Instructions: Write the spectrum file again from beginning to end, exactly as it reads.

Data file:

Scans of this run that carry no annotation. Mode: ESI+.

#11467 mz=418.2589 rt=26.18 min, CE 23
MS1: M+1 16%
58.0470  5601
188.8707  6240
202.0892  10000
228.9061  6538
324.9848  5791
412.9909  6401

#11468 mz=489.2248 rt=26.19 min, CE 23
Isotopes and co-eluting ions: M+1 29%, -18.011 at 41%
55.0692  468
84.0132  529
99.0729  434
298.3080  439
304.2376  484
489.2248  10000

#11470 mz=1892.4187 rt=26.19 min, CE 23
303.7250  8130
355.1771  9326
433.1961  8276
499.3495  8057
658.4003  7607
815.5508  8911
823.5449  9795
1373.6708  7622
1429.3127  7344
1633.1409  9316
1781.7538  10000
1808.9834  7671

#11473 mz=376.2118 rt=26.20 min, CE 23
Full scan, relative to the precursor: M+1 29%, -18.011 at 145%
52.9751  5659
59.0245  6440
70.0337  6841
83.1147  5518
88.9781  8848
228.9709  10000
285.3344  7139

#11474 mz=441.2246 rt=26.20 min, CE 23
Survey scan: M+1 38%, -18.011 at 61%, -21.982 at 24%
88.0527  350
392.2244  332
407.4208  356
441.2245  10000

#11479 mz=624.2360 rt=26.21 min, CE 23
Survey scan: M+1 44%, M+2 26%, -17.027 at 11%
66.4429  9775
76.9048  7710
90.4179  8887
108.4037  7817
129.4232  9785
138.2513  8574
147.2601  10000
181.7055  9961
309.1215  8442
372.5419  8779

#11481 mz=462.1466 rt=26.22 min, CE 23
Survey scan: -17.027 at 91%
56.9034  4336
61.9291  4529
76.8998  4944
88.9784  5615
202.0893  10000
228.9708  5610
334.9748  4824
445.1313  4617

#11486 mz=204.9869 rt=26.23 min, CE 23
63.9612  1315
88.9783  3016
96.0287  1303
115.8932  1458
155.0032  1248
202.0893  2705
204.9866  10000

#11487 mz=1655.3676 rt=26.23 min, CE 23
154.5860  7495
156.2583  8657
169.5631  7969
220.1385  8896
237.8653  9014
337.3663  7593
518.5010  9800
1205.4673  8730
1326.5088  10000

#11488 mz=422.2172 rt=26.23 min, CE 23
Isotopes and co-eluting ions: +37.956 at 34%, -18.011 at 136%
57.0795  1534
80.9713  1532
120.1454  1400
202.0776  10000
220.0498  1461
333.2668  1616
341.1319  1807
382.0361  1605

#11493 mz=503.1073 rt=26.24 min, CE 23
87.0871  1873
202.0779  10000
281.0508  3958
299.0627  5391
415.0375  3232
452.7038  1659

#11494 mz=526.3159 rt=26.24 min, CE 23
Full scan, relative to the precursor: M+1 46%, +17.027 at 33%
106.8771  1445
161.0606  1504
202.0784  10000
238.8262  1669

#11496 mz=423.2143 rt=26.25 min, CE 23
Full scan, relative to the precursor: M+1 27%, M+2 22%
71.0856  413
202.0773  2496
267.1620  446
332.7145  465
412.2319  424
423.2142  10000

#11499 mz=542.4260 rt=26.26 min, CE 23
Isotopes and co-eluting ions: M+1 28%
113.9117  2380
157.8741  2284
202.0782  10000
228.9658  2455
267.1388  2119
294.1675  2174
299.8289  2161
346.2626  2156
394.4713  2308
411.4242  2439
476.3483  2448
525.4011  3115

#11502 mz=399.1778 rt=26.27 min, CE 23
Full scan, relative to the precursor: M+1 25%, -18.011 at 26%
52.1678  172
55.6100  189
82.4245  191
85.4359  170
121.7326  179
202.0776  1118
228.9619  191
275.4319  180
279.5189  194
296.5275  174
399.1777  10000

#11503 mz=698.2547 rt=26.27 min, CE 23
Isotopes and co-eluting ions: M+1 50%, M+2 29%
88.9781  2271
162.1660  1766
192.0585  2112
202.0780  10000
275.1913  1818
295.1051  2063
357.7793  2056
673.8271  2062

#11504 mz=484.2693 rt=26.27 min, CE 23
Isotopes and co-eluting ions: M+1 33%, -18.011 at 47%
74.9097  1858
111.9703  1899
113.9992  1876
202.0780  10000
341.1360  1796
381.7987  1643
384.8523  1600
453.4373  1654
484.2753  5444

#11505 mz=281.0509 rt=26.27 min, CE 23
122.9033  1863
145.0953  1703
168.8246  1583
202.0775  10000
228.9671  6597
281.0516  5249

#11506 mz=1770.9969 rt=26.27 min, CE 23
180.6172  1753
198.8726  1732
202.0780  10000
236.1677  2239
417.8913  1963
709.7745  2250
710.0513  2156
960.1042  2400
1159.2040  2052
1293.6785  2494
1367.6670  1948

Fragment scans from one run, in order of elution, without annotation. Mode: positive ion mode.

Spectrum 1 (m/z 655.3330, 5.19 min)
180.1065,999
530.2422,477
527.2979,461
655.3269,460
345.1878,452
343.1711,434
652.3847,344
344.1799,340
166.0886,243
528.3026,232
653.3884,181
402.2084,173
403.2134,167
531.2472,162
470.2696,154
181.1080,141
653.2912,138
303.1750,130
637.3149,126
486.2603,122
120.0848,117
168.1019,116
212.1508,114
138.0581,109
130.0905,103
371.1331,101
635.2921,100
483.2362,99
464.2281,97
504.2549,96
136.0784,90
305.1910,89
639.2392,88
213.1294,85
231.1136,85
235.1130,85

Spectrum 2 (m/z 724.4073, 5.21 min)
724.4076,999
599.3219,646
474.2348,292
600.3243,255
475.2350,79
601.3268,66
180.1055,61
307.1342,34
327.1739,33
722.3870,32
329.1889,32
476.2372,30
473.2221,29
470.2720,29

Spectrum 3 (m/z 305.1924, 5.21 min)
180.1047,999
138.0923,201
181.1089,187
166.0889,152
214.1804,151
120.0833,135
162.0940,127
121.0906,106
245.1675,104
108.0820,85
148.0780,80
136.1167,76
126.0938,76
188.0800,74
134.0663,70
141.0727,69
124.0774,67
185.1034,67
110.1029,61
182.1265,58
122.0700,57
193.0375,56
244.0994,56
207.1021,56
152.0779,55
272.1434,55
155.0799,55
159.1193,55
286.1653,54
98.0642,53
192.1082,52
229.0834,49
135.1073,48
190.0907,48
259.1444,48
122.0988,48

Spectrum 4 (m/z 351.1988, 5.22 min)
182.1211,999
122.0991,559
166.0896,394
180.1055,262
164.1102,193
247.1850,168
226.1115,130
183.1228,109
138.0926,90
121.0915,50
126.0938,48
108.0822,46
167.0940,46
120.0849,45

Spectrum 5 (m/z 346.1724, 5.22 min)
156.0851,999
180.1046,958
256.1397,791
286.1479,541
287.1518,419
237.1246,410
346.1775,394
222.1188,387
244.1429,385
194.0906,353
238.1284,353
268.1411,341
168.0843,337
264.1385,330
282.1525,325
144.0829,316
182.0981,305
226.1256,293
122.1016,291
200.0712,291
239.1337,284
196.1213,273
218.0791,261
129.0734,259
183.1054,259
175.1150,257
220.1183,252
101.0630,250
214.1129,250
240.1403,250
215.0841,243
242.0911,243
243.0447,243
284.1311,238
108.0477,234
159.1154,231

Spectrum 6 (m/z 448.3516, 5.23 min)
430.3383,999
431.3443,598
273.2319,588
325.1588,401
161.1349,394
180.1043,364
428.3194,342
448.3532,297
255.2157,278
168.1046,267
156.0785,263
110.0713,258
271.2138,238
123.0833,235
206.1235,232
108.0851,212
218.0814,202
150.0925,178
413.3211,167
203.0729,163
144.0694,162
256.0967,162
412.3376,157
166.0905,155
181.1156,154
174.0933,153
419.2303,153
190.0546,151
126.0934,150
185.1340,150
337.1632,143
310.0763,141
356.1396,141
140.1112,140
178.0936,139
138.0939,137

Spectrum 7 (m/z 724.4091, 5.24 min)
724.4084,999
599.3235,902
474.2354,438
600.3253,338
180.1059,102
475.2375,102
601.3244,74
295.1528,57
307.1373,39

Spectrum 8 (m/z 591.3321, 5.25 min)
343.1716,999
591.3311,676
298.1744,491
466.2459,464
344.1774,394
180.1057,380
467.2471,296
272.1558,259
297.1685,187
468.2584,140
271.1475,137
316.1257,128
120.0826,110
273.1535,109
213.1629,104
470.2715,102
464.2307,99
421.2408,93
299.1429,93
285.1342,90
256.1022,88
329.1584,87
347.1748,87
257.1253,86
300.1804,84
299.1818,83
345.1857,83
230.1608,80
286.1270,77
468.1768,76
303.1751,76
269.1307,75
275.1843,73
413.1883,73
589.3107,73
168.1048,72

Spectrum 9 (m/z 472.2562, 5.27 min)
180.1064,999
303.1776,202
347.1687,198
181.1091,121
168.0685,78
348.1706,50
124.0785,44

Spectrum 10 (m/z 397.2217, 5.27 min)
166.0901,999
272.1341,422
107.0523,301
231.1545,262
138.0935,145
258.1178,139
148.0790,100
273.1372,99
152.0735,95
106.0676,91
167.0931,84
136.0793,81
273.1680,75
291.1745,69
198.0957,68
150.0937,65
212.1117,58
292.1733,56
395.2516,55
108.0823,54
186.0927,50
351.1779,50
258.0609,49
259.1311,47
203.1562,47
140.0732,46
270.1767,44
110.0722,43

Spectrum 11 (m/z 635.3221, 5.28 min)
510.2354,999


Scans of this run that carry no annotation. Mode: ESI+.

#11467 mz=418.2589 rt=26.18 min, CE 23
MS1: M+1 16%
58.0470  5601
188.8707  6240
202.0892  10000
228.9061  6538
324.9848  5791
412.9909  6401

#11468 mz=489.2248 rt=26.19 min, CE 23
Isotopes and co-eluting ions: M+1 29%, -18.011 at 41%
55.0692  468
84.0132  529
99.0729  434
298.3080  439
304.2376  484
489.2248  10000

#11470 mz=1892.4187 rt=26.19 min, CE 23
303.7250  8130
355.1771  9326
433.1961  8276
499.3495  8057
658.4003  7607
815.5508  8911
823.5449  9795
1373.6708  7622
1429.3127  7344
1633.1409  9316
1781.7538  10000
1808.9834  7671

#11473 mz=376.2118 rt=26.20 min, CE 23
Full scan, relative to the precursor: M+1 29%, -18.011 at 145%
52.9751  5659
59.0245  6440
70.0337  6841
83.1147  5518
88.9781  8848
228.9709  10000
285.3344  7139

#11474 mz=441.2246 rt=26.20 min, CE 23
Survey scan: M+1 38%, -18.011 at 61%, -21.982 at 24%
88.0527  350
392.2244  332
407.4208  356
441.2245  10000

#11479 mz=624.2360 rt=26.21 min, CE 23
Survey scan: M+1 44%, M+2 26%, -17.027 at 11%
66.4429  9775
76.9048  7710
90.4179  8887
108.4037  7817
129.4232  9785
138.2513  8574
147.2601  10000
181.7055  9961
309.1215  8442
372.5419  8779

#11481 mz=462.1466 rt=26.22 min, CE 23
Survey scan: -17.027 at 91%
56.9034  4336
61.9291  4529
76.8998  4944
88.9784  5615
202.0893  10000
228.9708  5610
334.9748  4824
445.1313  4617

#11486 mz=204.9869 rt=26.23 min, CE 23
63.9612  1315
88.9783  3016
96.0287  1303
115.8932  1458
155.0032  1248
202.0893  2705
204.9866  10000

#11487 mz=1655.3676 rt=26.23 min, CE 23
154.5860  7495
156.2583  8657
169.5631  7969
220.1385  8896
237.8653  9014
337.3663  7593
518.5010  9800
1205.4673  8730
1326.5088  10000

#11488 mz=422.2172 rt=26.23 min, CE 23
Isotopes and co-eluting ions: +37.956 at 34%, -18.011 at 136%
57.0795  1534
80.9713  1532
120.1454  1400
202.0776  10000
220.0498  1461
333.2668  1616
341.1319  1807
382.0361  1605

#11493 mz=503.1073 rt=26.24 min, CE 23
87.0871  1873
202.0779  10000
281.0508  3958
299.0627  5391
415.0375  3232
452.7038  1659

#11494 mz=526.3159 rt=26.24 min, CE 23
Full scan, relative to the precursor: M+1 46%, +17.027 at 33%
106.8771  1445
161.0606  1504
202.0784  10000
238.8262  1669

#11496 mz=423.2143 rt=26.25 min, CE 23
Full scan, relative to the precursor: M+1 27%, M+2 22%
71.0856  413
202.0773  2496
267.1620  446
332.7145  465
412.2319  424
423.2142  10000

#11499 mz=542.4260 rt=26.26 min, CE 23
Isotopes and co-eluting ions: M+1 28%
113.9117  2380
157.8741  2284
202.0782  10000
228.9658  2455
267.1388  2119
294.1675  2174
299.8289  2161
346.2626  2156
394.4713  2308
411.4242  2439
476.3483  2448
525.4011  3115

#11502 mz=399.1778 rt=26.27 min, CE 23
Full scan, relative to the precursor: M+1 25%, -18.011 at 26%
52.1678  172
55.6100  189
82.4245  191
85.4359  170
121.7326  179
202.0776  1118
228.9619  191
275.4319  180
279.5189  194
296.5275  174
399.1777  10000

#11503 mz=698.2547 rt=26.27 min, CE 23
Isotopes and co-eluting ions: M+1 50%, M+2 29%
88.9781  2271
162.1660  1766
192.0585  2112
202.0780  10000
275.1913  1818
295.1051  2063
357.7793  2056
673.8271  2062

#11504 mz=484.2693 rt=26.27 min, CE 23
Isotopes and co-eluting ions: M+1 33%, -18.011 at 47%
74.9097  1858
111.9703  1899
113.9992  1876
202.0780  10000
341.1360  1796
381.7987  1643
384.8523  1600
453.4373  1654
484.2753  5444

#11505 mz=281.0509 rt=26.27 min, CE 23
122.9033  1863
145.0953  1703
168.8246  1583
202.0775  10000
228.9671  6597
281.0516  5249

#11506 mz=1770.9969 rt=26.27 min, CE 23
180.6172  1753
198.8726  1732
202.0780  10000
236.1677  2239
417.8913  1963
709.7745  2250
710.0513  2156
960.1042  2400
1159.2040  2052
1293.6785  2494
1367.6670  1948

Fragment scans from one run, in order of elution, without annotation. Mode: positive ion mode.

Spectrum 1 (m/z 655.3330, 5.19 min)
180.1065,999
530.2422,477
527.2979,461
655.3269,460
345.1878,452
343.1711,434
652.3847,344
344.1799,340
166.0886,243
528.3026,232
653.3884,181
402.2084,173
403.2134,167
531.2472,162
470.2696,154
181.1080,141
653.2912,138
303.1750,130
637.3149,126
486.2603,122
120.0848,117
168.1019,116
212.1508,114
138.0581,109
130.0905,103
371.1331,101
635.2921,100
483.2362,99
464.2281,97
504.2549,96
136.0784,90
305.1910,89
639.2392,88
213.1294,85
231.1136,85
235.1130,85

Spectrum 2 (m/z 724.4073, 5.21 min)
724.4076,999
599.3219,646
474.2348,292
600.3243,255
475.2350,79
601.3268,66
180.1055,61
307.1342,34
327.1739,33
722.3870,32
329.1889,32
476.2372,30
473.2221,29
470.2720,29

Spectrum 3 (m/z 305.1924, 5.21 min)
180.1047,999
138.0923,201
181.1089,187
166.0889,152
214.1804,151
120.0833,135
162.0940,127
121.0906,106
245.1675,104
108.0820,85
148.0780,80
136.1167,76
126.0938,76
188.0800,74
134.0663,70
141.0727,69
124.0774,67
185.1034,67
110.1029,61
182.1265,58
122.0700,57
193.0375,56
244.0994,56
207.1021,56
152.0779,55
272.1434,55
155.0799,55
159.1193,55
286.1653,54
98.0642,53
192.1082,52
229.0834,49
135.1073,48
190.0907,48
259.1444,48
122.0988,48

Spectrum 4 (m/z 351.1988, 5.22 min)
182.1211,999
122.0991,559
166.0896,394
180.1055,262
164.1102,193
247.1850,168
226.1115,130
183.1228,109
138.0926,90
121.0915,50
126.0938,48
108.0822,46
167.0940,46
120.0849,45

Spectrum 5 (m/z 346.1724, 5.22 min)
156.0851,999
180.1046,958
256.1397,791
286.1479,541
287.1518,419
237.1246,410
346.1775,394
222.1188,387
244.1429,385
194.0906,353
238.1284,353
268.1411,341
168.0843,337
264.1385,330
282.1525,325
144.0829,316
182.0981,305
226.1256,293
122.1016,291
200.0712,291
239.1337,284
196.1213,273
218.0791,261
129.0734,259
183.1054,259
175.1150,257
220.1183,252
101.0630,250
214.1129,250
240.1403,250
215.0841,243
242.0911,243
243.0447,243
284.1311,238
108.0477,234
159.1154,231

Spectrum 6 (m/z 448.3516, 5.23 min)
430.3383,999
431.3443,598
273.2319,588
325.1588,401
161.1349,394
180.1043,364
428.3194,342
448.3532,297
255.2157,278
168.1046,267
156.0785,263
110.0713,258
271.2138,238
123.0833,235
206.1235,232
108.0851,212
218.0814,202
150.0925,178
413.3211,167
203.0729,163
144.0694,162
256.0967,162
412.3376,157
166.0905,155
181.1156,154
174.0933,153
419.2303,153
190.0546,151
126.0934,150
185.1340,150
337.1632,143
310.0763,141
356.1396,141
140.1112,140
178.0936,139
138.0939,137

Spectrum 7 (m/z 724.4091, 5.24 min)
724.4084,999
599.3235,902
474.2354,438
600.3253,338
180.1059,102
475.2375,102
601.3244,74
295.1528,57
307.1373,39

Spectrum 8 (m/z 591.3321, 5.25 min)
343.1716,999
591.3311,676
298.1744,491
466.2459,464
344.1774,394
180.1057,380
467.2471,296
272.1558,259
297.1685,187
468.2584,140
271.1475,137
316.1257,128
120.0826,110
273.1535,109
213.1629,104
470.2715,102
464.2307,99
421.2408,93
299.1429,93
285.1342,90
256.1022,88
329.1584,87
347.1748,87
257.1253,86
300.1804,84
299.1818,83
345.1857,83
230.1608,80
286.1270,77
468.1768,76
303.1751,76
269.1307,75
275.1843,73
413.1883,73
589.3107,73
168.1048,72

Spectrum 9 (m/z 472.2562, 5.27 min)
180.1064,999
303.1776,202
347.1687,198
181.1091,121
168.0685,78
348.1706,50
124.0785,44

Spectrum 10 (m/z 397.2217, 5.27 min)
166.0901,999
272.1341,422
107.0523,301
231.1545,262
138.0935,145
258.1178,139
148.0790,100
273.1372,99
152.0735,95
106.0676,91
167.0931,84
136.0793,81
273.1680,75
291.1745,69
198.0957,68
150.0937,65
212.1117,58
292.1733,56
395.2516,55
108.0823,54
186.0927,50
351.1779,50
258.0609,49
259.1311,47
203.1562,47
140.0732,46
270.1767,44
110.0722,43

Spectrum 11 (m/z 635.3221, 5.28 min)
510.2354,999